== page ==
Cook Safe this Holiday Season

turkeyfryer

And we’re off! Holiday season is upon us and it’s time once again for family, football, good cheer, yada yada yada. What we’re REALLY excited about is all the FOOD! We’ve been thinking about it since last year. Turkey, stuffing, pies, something clever you found on Pinterest….NOW IS THE TIME!!

turkeyfireBut before you spark up that flame thrower to try out the latest cooking technique, take a few minutes to understand the risks and take appropriate safety precautions. While singeing off your eyebrows may be a funny story down the road, that’s probably not how you and your family want to remember this time together.

Please be careful in the kitchen this year and make the holidays memorable for all the right reasons.

Cooking Fire Fast Facts:

  • Cooking fires are the number one cause of home fires and home fire injuries.**
  • Home fires are more likely to start in the kitchen than any other room in your home.***
  • Unattended cooking causes nearly 90 percent of all kitchen fires.**
  • Cooking is the cause of over 35% of all structure fires.**
  • The number of home fires the American Red Cross has responded to has risen 10% since 2000.*
  • Every two and a half hours someone is killed in a home fire. In a typical year, 20,000 people are injured in home fires.**
  • Having a working smoke alarm reduces one’s chances of dying in a fire by nearly half.** 

Preparedness Tips

  • Never leave cooking food unattended.
  • Stay in the kitchen when you are frying, grilling, or broiling food. If you must leave the kitchen for even a short period of time, turn off the stove.
  • If you are simmering, baking, boiling, or roasting food, check it regularly, remain in the home while food is cooking, and use a timer to remind yourself that the stove or oven is on.
  • Avoid wearing loose clothing or dangling sleeves while cooking.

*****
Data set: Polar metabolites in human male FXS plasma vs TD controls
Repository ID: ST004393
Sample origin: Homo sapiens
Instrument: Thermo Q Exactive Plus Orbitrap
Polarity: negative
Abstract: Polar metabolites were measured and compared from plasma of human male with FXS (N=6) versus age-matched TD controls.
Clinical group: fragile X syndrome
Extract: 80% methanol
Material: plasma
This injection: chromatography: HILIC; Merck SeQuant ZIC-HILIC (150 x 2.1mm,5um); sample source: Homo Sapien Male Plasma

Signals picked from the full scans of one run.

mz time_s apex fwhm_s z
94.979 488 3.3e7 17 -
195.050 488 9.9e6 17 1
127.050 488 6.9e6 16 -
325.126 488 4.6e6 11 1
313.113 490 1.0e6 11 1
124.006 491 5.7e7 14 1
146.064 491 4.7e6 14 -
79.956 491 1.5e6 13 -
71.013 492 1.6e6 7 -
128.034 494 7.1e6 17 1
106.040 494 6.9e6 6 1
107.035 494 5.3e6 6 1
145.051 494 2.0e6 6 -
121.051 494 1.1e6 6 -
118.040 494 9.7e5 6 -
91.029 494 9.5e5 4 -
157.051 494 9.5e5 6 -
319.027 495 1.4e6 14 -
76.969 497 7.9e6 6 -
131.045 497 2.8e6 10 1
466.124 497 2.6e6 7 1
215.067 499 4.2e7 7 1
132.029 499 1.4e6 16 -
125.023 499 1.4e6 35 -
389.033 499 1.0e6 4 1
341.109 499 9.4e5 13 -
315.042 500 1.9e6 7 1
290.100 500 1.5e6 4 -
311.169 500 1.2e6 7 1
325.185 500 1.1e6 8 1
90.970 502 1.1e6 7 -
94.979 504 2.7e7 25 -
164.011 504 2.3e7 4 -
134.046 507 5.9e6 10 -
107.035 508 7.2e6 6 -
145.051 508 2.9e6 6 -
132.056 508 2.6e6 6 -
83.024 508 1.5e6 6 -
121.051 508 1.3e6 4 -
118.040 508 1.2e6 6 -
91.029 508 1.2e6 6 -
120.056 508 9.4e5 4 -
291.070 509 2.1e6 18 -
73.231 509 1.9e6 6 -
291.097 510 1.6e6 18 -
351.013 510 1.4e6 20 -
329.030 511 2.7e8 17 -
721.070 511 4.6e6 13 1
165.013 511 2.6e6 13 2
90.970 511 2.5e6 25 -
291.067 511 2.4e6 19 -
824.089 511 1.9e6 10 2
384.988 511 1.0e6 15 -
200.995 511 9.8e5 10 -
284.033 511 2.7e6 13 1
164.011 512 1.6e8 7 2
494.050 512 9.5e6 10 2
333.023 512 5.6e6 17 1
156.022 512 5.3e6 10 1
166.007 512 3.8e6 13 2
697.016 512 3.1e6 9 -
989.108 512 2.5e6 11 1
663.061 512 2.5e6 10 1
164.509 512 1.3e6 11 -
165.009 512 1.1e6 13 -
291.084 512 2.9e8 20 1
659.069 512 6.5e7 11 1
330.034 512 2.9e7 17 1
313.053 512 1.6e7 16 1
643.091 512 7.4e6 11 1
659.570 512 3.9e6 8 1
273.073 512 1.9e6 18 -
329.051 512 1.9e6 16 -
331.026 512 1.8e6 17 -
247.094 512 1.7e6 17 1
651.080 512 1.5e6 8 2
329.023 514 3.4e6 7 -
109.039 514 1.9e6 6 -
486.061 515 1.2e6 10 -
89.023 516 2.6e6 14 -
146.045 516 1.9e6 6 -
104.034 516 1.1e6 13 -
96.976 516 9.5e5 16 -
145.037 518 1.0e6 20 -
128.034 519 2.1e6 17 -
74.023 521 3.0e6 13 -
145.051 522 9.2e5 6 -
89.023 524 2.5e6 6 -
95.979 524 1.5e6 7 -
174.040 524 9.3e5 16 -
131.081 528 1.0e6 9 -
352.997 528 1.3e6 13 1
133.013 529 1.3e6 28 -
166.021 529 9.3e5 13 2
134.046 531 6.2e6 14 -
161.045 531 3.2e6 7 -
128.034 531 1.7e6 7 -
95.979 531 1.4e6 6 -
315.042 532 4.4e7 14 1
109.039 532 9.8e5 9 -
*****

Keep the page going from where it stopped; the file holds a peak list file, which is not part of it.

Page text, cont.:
• Keep kids away from cooking areas by enforcing a “kid-free zone” of three feet around the stove.
  • Keep anything that can catch on fire—pot holders, oven mitts, wooden utensils, paper or plastic bags, food packaging, and towels or curtains—away from your stove top and oven or any other appliance in the kitchen that generates heat.
  • Clean cooking surfaces on a regular basis to prevent grease buildup.
  • Consider purchasing a fire extinguisher to keep in your kitchen. Contact your local fire department to take training on the proper use of extinguishers.
  • Always check the kitchen before going to bed or leaving the home to make sure all stoves, ovens, and small appliances are turned off.
  • Smoke alarms save lives. Install a smoke alarm near your kitchen, on each level of your home, near sleeping areas, and inside and outside bedrooms if you sleep with doors closed. Use the test button to check it each month. Replace all batteries at least once a year.
  • Visit redcross.org/homefires for more information on how to prevent cooking fires.

Sources: American Red Cross,* U.S. Fire Administration,** and the National Fire Protection Association.***

And don’t forget the dingle dangle….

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Published by

Gold Country Crosswords

The American Red Cross Gold Country Region serves the Sierra-Delta Chapter as well as the Northeastern California Chapter, a total of 24 Counties from Stanislaus to Siskiyou. We are happy to serve the 4.4 million residents in the state.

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